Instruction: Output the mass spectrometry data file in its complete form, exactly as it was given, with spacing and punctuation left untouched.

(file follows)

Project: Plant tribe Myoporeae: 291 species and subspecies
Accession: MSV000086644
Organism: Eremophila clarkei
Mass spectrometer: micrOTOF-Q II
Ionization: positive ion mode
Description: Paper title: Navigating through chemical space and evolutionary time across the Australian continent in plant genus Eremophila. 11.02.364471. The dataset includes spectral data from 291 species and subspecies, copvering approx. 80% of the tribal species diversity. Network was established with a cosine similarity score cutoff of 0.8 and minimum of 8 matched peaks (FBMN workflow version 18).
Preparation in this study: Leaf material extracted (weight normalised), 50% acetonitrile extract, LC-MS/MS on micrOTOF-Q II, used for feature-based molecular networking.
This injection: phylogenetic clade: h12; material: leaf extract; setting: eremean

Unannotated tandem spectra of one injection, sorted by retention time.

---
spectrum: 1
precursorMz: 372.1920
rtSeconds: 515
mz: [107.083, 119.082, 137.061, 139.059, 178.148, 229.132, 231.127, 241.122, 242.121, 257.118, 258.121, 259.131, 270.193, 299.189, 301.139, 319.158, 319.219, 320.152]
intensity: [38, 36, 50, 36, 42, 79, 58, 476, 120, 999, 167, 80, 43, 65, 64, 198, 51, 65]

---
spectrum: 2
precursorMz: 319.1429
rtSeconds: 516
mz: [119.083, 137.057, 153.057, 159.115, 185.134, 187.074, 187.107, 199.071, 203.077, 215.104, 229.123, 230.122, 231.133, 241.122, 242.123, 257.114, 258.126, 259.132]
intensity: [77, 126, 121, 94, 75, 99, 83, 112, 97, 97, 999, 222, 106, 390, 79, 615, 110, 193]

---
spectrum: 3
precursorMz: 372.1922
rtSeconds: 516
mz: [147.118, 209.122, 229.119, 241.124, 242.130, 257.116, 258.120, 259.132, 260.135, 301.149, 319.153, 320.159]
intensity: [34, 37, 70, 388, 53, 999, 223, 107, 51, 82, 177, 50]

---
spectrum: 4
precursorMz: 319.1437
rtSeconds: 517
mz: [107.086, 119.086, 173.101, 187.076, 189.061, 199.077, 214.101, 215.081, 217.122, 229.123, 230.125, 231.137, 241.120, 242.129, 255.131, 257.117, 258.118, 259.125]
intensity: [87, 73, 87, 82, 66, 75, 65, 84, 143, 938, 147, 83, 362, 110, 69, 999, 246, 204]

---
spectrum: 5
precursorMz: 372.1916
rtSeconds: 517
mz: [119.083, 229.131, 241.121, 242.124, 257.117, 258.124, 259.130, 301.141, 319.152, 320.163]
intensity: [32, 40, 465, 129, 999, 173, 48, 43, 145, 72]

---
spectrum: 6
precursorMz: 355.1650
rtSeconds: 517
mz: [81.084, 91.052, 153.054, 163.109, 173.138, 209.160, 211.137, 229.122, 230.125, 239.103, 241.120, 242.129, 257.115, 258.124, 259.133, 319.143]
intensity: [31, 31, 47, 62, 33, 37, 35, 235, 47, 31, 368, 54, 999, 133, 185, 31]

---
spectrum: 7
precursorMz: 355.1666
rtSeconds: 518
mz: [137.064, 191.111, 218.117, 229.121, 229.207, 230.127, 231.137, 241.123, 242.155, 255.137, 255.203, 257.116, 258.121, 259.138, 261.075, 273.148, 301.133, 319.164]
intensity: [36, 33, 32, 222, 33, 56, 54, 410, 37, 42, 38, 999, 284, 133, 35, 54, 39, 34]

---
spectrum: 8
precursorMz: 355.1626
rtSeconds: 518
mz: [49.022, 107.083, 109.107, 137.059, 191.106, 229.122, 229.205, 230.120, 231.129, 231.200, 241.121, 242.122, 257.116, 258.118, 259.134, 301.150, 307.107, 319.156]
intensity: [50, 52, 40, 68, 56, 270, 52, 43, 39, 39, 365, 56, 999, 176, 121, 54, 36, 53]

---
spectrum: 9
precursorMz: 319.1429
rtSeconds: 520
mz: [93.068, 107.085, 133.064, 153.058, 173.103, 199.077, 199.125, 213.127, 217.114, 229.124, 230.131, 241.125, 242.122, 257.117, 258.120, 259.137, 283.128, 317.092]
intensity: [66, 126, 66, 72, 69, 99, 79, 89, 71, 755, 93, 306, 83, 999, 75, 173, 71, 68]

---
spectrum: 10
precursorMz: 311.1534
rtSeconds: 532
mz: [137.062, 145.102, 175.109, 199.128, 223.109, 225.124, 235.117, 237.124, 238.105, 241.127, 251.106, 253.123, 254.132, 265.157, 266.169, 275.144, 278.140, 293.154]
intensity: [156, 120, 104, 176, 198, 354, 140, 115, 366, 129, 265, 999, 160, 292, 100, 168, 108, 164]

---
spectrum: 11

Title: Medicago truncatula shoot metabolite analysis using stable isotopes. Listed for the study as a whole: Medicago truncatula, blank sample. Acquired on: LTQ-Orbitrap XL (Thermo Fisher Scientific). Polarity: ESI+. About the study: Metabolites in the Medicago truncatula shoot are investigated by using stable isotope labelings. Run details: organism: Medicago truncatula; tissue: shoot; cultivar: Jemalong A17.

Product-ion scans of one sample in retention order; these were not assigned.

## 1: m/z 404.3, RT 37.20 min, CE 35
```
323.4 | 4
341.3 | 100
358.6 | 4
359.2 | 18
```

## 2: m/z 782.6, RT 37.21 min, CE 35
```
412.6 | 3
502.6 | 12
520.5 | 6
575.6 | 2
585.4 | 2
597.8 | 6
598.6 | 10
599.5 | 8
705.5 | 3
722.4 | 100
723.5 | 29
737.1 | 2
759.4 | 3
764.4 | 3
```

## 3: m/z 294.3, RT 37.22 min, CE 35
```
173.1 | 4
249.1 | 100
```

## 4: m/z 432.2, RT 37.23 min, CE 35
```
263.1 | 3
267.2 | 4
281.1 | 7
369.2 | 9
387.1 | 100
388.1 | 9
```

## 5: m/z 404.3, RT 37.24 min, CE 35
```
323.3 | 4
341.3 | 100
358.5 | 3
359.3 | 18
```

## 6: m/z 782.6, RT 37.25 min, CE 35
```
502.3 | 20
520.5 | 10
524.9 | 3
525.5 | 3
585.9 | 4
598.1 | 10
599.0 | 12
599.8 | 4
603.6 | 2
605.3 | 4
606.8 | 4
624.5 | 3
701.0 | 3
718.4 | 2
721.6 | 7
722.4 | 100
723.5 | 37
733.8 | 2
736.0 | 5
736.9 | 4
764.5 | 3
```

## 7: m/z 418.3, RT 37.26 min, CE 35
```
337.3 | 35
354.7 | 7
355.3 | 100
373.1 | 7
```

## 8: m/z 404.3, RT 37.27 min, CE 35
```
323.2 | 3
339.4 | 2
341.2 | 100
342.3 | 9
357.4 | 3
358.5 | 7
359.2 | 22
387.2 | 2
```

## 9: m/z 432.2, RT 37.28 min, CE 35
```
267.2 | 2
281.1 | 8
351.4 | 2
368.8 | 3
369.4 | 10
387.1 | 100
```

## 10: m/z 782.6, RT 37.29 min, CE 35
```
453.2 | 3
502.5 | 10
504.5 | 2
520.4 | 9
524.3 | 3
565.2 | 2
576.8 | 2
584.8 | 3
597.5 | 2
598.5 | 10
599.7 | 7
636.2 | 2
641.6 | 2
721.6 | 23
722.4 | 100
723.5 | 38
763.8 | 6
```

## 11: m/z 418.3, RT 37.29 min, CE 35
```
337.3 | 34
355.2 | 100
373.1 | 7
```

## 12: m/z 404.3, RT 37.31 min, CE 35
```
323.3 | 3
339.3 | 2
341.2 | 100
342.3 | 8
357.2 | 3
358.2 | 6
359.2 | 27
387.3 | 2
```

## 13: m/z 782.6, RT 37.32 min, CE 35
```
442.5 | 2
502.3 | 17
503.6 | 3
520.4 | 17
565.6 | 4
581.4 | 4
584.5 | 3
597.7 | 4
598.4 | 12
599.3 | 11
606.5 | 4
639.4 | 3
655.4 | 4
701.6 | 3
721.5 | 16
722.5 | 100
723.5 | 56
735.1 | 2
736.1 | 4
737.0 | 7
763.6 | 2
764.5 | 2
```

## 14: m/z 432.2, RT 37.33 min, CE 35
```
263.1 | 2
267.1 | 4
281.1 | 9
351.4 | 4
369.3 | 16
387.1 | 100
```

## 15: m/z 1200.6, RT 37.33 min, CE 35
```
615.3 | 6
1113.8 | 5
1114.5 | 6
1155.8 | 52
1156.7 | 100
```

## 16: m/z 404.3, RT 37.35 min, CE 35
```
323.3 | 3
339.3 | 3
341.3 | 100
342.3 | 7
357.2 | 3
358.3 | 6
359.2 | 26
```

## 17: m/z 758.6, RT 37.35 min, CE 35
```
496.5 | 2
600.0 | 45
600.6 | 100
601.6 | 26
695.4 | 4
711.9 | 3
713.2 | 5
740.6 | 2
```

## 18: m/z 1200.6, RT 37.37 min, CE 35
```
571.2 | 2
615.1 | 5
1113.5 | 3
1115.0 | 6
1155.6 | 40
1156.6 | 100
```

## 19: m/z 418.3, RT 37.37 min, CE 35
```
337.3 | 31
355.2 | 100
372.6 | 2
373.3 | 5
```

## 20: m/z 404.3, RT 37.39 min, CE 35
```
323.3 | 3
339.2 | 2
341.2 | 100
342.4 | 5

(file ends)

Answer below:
Project: Plant tribe Myoporeae: 291 species and subspecies
Accession: MSV000086644
Organism: Eremophila clarkei
Mass spectrometer: micrOTOF-Q II
Ionization: positive ion mode
Description: Paper title: Navigating through chemical space and evolutionary time across the Australian continent in plant genus Eremophila. 11.02.364471. The dataset includes spectral data from 291 species and subspecies, copvering approx. 80% of the tribal species diversity. Network was established with a cosine similarity score cutoff of 0.8 and minimum of 8 matched peaks (FBMN workflow version 18).
Preparation in this study: Leaf material extracted (weight normalised), 50% acetonitrile extract, LC-MS/MS on micrOTOF-Q II, used for feature-based molecular networking.
This injection: phylogenetic clade: h12; material: leaf extract; setting: eremean

Unannotated tandem spectra of one injection, sorted by retention time.

---
spectrum: 1
precursorMz: 372.1920
rtSeconds: 515
mz: [107.083, 119.082, 137.061, 139.059, 178.148, 229.132, 231.127, 241.122, 242.121, 257.118, 258.121, 259.131, 270.193, 299.189, 301.139, 319.158, 319.219, 320.152]
intensity: [38, 36, 50, 36, 42, 79, 58, 476, 120, 999, 167, 80, 43, 65, 64, 198, 51, 65]

---
spectrum: 2
precursorMz: 319.1429
rtSeconds: 516
mz: [119.083, 137.057, 153.057, 159.115, 185.134, 187.074, 187.107, 199.071, 203.077, 215.104, 229.123, 230.122, 231.133, 241.122, 242.123, 257.114, 258.126, 259.132]
intensity: [77, 126, 121, 94, 75, 99, 83, 112, 97, 97, 999, 222, 106, 390, 79, 615, 110, 193]

---
spectrum: 3
precursorMz: 372.1922
rtSeconds: 516
mz: [147.118, 209.122, 229.119, 241.124, 242.130, 257.116, 258.120, 259.132, 260.135, 301.149, 319.153, 320.159]
intensity: [34, 37, 70, 388, 53, 999, 223, 107, 51, 82, 177, 50]

---
spectrum: 4
precursorMz: 319.1437
rtSeconds: 517
mz: [107.086, 119.086, 173.101, 187.076, 189.061, 199.077, 214.101, 215.081, 217.122, 229.123, 230.125, 231.137, 241.120, 242.129, 255.131, 257.117, 258.118, 259.125]
intensity: [87, 73, 87, 82, 66, 75, 65, 84, 143, 938, 147, 83, 362, 110, 69, 999, 246, 204]

---
spectrum: 5
precursorMz: 372.1916
rtSeconds: 517
mz: [119.083, 229.131, 241.121, 242.124, 257.117, 258.124, 259.130, 301.141, 319.152, 320.163]
intensity: [32, 40, 465, 129, 999, 173, 48, 43, 145, 72]

---
spectrum: 6
precursorMz: 355.1650
rtSeconds: 517
mz: [81.084, 91.052, 153.054, 163.109, 173.138, 209.160, 211.137, 229.122, 230.125, 239.103, 241.120, 242.129, 257.115, 258.124, 259.133, 319.143]
intensity: [31, 31, 47, 62, 33, 37, 35, 235, 47, 31, 368, 54, 999, 133, 185, 31]

---
spectrum: 7
precursorMz: 355.1666
rtSeconds: 518
mz: [137.064, 191.111, 218.117, 229.121, 229.207, 230.127, 231.137, 241.123, 242.155, 255.137, 255.203, 257.116, 258.121, 259.138, 261.075, 273.148, 301.133, 319.164]
intensity: [36, 33, 32, 222, 33, 56, 54, 410, 37, 42, 38, 999, 284, 133, 35, 54, 39, 34]

---
spectrum: 8
precursorMz: 355.1626
rtSeconds: 518
mz: [49.022, 107.083, 109.107, 137.059, 191.106, 229.122, 229.205, 230.120, 231.129, 231.200, 241.121, 242.122, 257.116, 258.118, 259.134, 301.150, 307.107, 319.156]
intensity: [50, 52, 40, 68, 56, 270, 52, 43, 39, 39, 365, 56, 999, 176, 121, 54, 36, 53]

---
spectrum: 9
precursorMz: 319.1429
rtSeconds: 520
mz: [93.068, 107.085, 133.064, 153.058, 173.103, 199.077, 199.125, 213.127, 217.114, 229.124, 230.131, 241.125, 242.122, 257.117, 258.120, 259.137, 283.128, 317.092]
intensity: [66, 126, 66, 72, 69, 99, 79, 89, 71, 755, 93, 306, 83, 999, 75, 173, 71, 68]

---
spectrum: 10
precursorMz: 311.1534
rtSeconds: 532
mz: [137.062, 145.102, 175.109, 199.128, 223.109, 225.124, 235.117, 237.124, 238.105, 241.127, 251.106, 253.123, 254.132, 265.157, 266.169, 275.144, 278.140, 293.154]
intensity: [156, 120, 104, 176, 198, 354, 140, 115, 366, 129, 265, 999, 160, 292, 100, 168, 108, 164]

---
spectrum: 11

Title: Medicago truncatula shoot metabolite analysis using stable isotopes. Listed for the study as a whole: Medicago truncatula, blank sample. Acquired on: LTQ-Orbitrap XL (Thermo Fisher Scientific). Polarity: ESI+. About the study: Metabolites in the Medicago truncatula shoot are investigated by using stable isotope labelings. Run details: organism: Medicago truncatula; tissue: shoot; cultivar: Jemalong A17.

Product-ion scans of one sample in retention order; these were not assigned.

## 1: m/z 404.3, RT 37.20 min, CE 35
```
323.4 | 4
341.3 | 100
358.6 | 4
359.2 | 18
```

## 2: m/z 782.6, RT 37.21 min, CE 35
```
412.6 | 3
502.6 | 12
520.5 | 6
575.6 | 2
585.4 | 2
597.8 | 6
598.6 | 10
599.5 | 8
705.5 | 3
722.4 | 100
723.5 | 29
737.1 | 2
759.4 | 3
764.4 | 3
```

## 3: m/z 294.3, RT 37.22 min, CE 35
```
173.1 | 4
249.1 | 100
```

## 4: m/z 432.2, RT 37.23 min, CE 35
```
263.1 | 3
267.2 | 4
281.1 | 7
369.2 | 9
387.1 | 100
388.1 | 9
```

## 5: m/z 404.3, RT 37.24 min, CE 35
```
323.3 | 4
341.3 | 100
358.5 | 3
359.3 | 18
```

## 6: m/z 782.6, RT 37.25 min, CE 35
```
502.3 | 20
520.5 | 10
524.9 | 3
525.5 | 3
585.9 | 4
598.1 | 10
599.0 | 12
599.8 | 4
603.6 | 2
605.3 | 4
606.8 | 4
624.5 | 3
701.0 | 3
718.4 | 2
721.6 | 7
722.4 | 100
723.5 | 37
733.8 | 2
736.0 | 5
736.9 | 4
764.5 | 3
```

## 7: m/z 418.3, RT 37.26 min, CE 35
```
337.3 | 35
354.7 | 7
355.3 | 100
373.1 | 7
```

## 8: m/z 404.3, RT 37.27 min, CE 35
```
323.2 | 3
339.4 | 2
341.2 | 100
342.3 | 9
357.4 | 3
358.5 | 7
359.2 | 22
387.2 | 2
```

## 9: m/z 432.2, RT 37.28 min, CE 35
```
267.2 | 2
281.1 | 8
351.4 | 2
368.8 | 3
369.4 | 10
387.1 | 100
```

## 10: m/z 782.6, RT 37.29 min, CE 35
```
453.2 | 3
502.5 | 10
504.5 | 2
520.4 | 9
524.3 | 3
565.2 | 2
576.8 | 2
584.8 | 3
597.5 | 2
598.5 | 10
599.7 | 7
636.2 | 2
641.6 | 2
721.6 | 23
722.4 | 100
723.5 | 38
763.8 | 6
```

## 11: m/z 418.3, RT 37.29 min, CE 35
```
337.3 | 34
355.2 | 100
373.1 | 7
```

## 12: m/z 404.3, RT 37.31 min, CE 35
```
323.3 | 3
339.3 | 2
341.2 | 100
342.3 | 8
357.2 | 3
358.2 | 6
359.2 | 27
387.3 | 2
```

## 13: m/z 782.6, RT 37.32 min, CE 35
```
442.5 | 2
502.3 | 17
503.6 | 3
520.4 | 17
565.6 | 4
581.4 | 4
584.5 | 3
597.7 | 4
598.4 | 12
599.3 | 11
606.5 | 4
639.4 | 3
655.4 | 4
701.6 | 3
721.5 | 16
722.5 | 100
723.5 | 56
735.1 | 2
736.1 | 4
737.0 | 7
763.6 | 2
764.5 | 2
```

## 14: m/z 432.2, RT 37.33 min, CE 35
```
263.1 | 2
267.1 | 4
281.1 | 9
351.4 | 4
369.3 | 16
387.1 | 100
```

## 15: m/z 1200.6, RT 37.33 min, CE 35
```
615.3 | 6
1113.8 | 5
1114.5 | 6
1155.8 | 52
1156.7 | 100
```

## 16: m/z 404.3, RT 37.35 min, CE 35
```
323.3 | 3
339.3 | 3
341.3 | 100
342.3 | 7
357.2 | 3
358.3 | 6
359.2 | 26
```

## 17: m/z 758.6, RT 37.35 min, CE 35
```
496.5 | 2
600.0 | 45
600.6 | 100
601.6 | 26
695.4 | 4
711.9 | 3
713.2 | 5
740.6 | 2
```

## 18: m/z 1200.6, RT 37.37 min, CE 35
```
571.2 | 2
615.1 | 5
1113.5 | 3
1115.0 | 6
1155.6 | 40
1156.6 | 100
```

## 19: m/z 418.3, RT 37.37 min, CE 35
```
337.3 | 31
355.2 | 100
372.6 | 2
373.3 | 5
```

## 20: m/z 404.3, RT 37.39 min, CE 35
```
323.3 | 3
339.2 | 2
341.2 | 100
342.4 | 5